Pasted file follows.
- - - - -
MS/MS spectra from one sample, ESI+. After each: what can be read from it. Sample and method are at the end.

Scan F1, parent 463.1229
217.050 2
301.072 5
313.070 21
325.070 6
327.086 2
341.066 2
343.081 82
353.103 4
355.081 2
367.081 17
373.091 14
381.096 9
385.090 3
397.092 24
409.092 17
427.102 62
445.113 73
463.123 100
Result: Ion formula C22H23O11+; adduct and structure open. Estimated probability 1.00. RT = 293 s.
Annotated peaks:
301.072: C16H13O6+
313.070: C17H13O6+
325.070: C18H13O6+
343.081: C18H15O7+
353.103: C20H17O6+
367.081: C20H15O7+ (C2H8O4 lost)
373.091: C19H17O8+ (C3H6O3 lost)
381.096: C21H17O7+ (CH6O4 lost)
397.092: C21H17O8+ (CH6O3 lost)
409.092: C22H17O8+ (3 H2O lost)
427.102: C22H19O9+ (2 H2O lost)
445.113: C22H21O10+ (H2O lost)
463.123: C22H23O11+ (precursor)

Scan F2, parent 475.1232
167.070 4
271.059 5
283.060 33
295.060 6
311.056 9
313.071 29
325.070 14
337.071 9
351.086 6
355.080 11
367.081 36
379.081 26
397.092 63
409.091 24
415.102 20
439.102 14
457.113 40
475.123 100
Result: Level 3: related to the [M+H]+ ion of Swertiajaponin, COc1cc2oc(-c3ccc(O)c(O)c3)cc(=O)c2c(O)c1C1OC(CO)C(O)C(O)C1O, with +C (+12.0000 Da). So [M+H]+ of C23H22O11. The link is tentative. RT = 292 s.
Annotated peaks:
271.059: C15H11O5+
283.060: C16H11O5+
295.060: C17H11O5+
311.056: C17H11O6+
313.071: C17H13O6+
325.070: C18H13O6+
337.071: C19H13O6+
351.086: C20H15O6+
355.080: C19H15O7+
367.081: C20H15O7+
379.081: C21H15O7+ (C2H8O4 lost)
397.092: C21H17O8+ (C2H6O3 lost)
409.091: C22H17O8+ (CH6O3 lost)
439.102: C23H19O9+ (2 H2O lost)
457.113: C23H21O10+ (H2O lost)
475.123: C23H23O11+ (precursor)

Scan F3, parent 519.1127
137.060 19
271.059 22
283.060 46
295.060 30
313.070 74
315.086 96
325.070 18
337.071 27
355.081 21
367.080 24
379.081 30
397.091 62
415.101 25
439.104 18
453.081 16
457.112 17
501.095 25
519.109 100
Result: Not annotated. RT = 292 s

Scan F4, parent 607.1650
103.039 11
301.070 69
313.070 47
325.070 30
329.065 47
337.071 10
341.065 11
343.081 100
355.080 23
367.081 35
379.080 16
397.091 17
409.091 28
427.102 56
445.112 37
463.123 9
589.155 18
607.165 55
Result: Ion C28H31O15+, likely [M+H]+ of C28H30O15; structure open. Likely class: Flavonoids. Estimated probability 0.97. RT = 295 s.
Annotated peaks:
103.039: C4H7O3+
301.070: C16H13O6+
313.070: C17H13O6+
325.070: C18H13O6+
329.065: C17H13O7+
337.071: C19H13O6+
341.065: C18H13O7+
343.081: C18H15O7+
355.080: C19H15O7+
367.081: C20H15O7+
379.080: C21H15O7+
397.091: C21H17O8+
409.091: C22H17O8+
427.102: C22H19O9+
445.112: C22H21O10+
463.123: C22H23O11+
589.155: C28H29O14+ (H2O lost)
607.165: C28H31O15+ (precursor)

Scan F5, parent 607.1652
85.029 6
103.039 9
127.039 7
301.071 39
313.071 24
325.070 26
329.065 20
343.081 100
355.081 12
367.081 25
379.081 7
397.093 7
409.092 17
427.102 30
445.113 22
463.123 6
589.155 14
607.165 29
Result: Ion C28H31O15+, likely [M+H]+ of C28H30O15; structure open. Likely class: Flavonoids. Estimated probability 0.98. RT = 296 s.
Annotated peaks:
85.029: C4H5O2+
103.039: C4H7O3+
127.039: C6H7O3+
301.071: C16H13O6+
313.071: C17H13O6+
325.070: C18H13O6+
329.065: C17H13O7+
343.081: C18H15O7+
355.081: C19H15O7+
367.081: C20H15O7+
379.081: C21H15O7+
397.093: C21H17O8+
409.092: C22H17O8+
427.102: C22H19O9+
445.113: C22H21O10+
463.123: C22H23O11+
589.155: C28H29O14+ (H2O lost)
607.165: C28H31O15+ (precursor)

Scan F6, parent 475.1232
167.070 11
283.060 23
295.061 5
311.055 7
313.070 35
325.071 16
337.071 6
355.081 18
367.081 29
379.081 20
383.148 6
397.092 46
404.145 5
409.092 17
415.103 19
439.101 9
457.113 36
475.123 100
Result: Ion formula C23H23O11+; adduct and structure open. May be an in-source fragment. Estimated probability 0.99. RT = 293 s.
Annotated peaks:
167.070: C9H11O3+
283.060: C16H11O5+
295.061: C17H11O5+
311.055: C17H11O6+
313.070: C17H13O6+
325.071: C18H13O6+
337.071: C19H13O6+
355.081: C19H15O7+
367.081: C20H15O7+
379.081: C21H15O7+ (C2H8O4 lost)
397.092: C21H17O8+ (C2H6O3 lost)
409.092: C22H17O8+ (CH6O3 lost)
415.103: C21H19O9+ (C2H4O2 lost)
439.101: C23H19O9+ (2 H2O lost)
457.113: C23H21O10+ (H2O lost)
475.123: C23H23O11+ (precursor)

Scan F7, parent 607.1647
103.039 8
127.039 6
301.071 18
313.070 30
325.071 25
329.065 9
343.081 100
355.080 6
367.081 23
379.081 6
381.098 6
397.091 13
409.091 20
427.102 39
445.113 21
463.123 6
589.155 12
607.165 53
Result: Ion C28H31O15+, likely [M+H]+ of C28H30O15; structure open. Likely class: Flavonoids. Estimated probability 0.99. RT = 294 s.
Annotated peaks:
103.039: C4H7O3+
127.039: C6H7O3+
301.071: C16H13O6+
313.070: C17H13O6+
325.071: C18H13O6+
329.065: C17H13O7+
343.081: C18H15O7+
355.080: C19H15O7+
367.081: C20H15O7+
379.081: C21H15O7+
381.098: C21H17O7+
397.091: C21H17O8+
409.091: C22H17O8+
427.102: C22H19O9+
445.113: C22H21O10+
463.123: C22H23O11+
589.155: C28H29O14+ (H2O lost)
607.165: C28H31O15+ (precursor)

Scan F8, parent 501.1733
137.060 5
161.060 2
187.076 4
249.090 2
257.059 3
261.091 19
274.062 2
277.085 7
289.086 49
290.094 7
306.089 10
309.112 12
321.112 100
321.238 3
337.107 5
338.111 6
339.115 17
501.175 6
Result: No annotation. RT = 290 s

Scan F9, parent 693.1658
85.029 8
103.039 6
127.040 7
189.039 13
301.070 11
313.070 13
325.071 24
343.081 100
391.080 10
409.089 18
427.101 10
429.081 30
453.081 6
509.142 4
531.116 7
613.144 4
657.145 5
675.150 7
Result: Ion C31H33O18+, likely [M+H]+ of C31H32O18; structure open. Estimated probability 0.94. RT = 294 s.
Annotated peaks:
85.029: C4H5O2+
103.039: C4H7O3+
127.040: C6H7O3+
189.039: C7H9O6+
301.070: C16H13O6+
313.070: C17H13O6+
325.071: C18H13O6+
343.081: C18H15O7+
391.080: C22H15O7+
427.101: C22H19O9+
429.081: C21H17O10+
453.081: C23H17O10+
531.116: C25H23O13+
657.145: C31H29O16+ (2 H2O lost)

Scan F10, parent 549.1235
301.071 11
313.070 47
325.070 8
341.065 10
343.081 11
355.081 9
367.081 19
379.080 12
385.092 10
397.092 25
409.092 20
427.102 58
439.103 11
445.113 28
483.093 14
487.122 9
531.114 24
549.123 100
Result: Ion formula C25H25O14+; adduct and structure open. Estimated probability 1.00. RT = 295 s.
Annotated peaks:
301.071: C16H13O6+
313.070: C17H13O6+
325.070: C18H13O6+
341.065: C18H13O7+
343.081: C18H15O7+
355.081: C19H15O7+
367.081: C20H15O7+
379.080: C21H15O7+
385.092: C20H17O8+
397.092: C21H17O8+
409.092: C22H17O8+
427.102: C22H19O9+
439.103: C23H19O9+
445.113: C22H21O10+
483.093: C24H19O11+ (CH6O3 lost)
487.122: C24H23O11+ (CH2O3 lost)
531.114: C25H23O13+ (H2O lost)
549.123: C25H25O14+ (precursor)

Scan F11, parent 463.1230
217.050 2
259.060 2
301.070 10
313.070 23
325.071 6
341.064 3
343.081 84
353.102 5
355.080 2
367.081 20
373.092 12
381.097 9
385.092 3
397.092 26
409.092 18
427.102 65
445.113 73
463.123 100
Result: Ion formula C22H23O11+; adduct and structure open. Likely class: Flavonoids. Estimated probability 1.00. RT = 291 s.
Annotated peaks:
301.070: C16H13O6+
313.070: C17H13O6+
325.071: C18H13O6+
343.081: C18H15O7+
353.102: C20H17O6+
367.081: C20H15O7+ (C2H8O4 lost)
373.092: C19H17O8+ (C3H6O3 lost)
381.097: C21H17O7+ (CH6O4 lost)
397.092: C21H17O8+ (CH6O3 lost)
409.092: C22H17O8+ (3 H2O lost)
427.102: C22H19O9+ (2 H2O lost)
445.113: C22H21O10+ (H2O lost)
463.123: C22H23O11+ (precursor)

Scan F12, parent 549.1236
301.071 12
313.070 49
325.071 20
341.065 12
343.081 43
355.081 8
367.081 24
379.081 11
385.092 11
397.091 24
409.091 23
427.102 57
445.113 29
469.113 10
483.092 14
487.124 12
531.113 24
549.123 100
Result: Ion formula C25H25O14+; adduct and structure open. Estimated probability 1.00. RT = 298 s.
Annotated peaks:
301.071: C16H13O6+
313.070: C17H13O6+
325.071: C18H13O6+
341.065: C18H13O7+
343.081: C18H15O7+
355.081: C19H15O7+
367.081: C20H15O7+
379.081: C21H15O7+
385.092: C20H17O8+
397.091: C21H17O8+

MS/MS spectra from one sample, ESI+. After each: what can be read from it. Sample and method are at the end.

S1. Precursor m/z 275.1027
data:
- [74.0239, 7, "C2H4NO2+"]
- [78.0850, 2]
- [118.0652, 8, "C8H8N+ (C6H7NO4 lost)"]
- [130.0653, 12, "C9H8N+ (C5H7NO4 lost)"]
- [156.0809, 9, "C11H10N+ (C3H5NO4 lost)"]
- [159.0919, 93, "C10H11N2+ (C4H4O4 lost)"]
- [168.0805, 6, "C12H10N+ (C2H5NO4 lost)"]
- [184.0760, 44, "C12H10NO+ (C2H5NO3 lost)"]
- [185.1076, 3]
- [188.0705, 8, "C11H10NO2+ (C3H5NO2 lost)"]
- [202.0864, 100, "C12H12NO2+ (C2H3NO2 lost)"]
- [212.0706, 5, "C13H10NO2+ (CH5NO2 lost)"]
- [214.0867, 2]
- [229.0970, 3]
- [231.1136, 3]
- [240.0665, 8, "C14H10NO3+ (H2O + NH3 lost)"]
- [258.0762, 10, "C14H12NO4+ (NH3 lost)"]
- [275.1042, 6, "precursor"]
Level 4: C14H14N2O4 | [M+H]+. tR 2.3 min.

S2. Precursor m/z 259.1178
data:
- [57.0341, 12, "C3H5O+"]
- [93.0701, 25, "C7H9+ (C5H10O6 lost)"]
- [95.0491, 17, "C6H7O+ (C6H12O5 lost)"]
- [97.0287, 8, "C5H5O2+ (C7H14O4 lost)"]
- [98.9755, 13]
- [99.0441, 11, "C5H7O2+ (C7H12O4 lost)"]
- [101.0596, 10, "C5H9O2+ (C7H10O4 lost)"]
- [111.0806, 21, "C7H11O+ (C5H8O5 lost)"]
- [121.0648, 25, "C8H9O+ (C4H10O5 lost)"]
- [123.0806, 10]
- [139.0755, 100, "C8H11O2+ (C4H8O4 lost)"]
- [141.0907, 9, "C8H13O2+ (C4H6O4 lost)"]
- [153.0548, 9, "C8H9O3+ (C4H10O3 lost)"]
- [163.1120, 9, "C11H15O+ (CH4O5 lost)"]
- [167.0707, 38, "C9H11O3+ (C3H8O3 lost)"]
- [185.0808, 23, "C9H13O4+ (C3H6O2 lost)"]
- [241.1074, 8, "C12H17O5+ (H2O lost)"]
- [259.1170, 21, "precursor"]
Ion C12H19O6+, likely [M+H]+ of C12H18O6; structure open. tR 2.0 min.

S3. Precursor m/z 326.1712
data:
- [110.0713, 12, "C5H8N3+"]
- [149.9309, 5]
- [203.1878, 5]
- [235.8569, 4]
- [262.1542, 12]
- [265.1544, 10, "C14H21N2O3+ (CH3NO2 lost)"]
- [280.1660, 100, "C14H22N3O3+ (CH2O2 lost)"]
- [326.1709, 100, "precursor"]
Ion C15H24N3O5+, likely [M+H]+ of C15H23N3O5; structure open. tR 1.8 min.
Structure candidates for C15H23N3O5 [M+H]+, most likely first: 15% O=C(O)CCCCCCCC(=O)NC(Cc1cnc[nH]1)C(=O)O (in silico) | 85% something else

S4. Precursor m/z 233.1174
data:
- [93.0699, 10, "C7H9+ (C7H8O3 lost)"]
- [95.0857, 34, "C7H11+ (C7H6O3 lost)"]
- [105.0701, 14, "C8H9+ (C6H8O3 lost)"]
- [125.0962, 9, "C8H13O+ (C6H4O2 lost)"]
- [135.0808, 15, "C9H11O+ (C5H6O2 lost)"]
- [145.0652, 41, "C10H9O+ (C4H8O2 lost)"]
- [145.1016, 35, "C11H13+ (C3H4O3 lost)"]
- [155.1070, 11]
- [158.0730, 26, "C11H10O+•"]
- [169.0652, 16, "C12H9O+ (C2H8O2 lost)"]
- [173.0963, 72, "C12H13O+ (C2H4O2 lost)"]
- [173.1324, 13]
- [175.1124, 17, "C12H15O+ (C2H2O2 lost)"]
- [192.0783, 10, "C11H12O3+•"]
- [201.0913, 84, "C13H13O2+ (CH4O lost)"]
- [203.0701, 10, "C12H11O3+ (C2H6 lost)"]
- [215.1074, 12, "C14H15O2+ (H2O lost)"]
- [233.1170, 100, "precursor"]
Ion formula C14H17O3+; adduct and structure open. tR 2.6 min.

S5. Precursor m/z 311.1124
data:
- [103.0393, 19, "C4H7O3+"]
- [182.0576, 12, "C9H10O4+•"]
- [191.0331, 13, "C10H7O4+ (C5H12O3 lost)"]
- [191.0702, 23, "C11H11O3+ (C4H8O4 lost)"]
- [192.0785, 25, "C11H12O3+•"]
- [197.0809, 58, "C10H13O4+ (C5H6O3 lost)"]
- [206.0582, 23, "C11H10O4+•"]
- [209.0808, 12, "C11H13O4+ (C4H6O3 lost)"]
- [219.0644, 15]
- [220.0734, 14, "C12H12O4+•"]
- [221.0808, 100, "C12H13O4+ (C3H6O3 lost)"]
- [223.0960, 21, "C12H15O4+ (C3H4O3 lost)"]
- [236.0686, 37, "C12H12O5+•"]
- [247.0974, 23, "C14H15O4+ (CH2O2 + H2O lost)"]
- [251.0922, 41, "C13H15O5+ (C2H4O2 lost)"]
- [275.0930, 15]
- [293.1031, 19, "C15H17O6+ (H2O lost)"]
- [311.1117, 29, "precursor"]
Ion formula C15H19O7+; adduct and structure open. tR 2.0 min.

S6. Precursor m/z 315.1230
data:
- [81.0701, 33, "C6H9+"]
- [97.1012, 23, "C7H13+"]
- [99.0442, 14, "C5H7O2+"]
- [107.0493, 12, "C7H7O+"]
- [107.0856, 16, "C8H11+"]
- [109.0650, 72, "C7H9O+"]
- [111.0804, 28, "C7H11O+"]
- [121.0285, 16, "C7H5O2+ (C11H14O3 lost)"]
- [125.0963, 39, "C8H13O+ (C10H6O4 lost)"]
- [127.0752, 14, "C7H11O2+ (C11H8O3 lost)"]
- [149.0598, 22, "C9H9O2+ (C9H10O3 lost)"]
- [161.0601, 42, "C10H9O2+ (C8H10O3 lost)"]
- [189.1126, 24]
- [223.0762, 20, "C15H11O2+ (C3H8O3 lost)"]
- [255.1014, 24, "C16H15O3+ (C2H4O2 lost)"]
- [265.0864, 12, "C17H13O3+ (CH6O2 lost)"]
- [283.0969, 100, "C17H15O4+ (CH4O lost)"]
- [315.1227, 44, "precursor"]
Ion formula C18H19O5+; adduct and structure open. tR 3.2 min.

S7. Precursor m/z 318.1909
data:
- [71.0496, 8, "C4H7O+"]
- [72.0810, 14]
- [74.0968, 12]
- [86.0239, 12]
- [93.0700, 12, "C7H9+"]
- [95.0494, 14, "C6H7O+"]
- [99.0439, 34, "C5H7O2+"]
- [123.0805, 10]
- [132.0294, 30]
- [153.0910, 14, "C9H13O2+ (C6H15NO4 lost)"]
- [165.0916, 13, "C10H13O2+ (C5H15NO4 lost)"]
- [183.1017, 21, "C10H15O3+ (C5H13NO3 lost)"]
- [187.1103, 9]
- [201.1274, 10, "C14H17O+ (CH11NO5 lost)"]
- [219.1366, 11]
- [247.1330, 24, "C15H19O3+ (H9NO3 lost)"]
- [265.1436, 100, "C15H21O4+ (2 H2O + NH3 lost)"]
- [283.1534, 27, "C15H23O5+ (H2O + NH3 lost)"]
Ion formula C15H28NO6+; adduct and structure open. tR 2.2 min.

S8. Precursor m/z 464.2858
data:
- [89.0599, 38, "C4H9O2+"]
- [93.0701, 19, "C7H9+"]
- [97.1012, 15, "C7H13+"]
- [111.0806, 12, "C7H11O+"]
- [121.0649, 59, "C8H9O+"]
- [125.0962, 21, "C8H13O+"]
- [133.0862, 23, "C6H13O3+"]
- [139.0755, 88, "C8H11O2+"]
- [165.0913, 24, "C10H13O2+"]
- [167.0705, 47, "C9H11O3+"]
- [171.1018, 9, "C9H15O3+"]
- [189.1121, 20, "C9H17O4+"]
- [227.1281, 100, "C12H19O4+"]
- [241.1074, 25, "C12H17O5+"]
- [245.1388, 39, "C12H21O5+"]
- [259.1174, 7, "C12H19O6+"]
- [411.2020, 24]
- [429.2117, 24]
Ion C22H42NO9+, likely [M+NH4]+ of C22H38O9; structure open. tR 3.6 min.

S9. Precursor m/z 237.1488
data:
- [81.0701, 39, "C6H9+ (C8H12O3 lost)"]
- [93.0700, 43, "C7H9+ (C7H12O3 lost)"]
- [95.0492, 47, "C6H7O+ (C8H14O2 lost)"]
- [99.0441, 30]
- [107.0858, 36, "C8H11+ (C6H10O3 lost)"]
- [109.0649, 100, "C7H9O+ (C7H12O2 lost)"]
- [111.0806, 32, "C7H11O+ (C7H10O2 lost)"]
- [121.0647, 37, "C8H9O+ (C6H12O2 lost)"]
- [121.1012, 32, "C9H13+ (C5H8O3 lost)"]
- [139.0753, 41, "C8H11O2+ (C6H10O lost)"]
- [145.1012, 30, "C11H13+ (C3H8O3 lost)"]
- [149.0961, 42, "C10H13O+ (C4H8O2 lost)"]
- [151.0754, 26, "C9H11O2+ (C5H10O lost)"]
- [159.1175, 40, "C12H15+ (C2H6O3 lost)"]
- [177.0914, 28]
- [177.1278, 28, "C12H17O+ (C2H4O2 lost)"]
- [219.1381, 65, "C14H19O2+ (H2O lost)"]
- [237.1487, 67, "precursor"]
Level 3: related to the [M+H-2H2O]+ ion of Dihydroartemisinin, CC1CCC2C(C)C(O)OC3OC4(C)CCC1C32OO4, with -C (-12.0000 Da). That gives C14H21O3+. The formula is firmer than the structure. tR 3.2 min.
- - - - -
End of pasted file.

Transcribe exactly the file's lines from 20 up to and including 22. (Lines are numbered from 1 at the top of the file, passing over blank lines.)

463.123 100
Result: Ion formula C22H23O11+; adduct and structure open. Estimated probability 1.00. RT = 293 s.
Annotated peaks: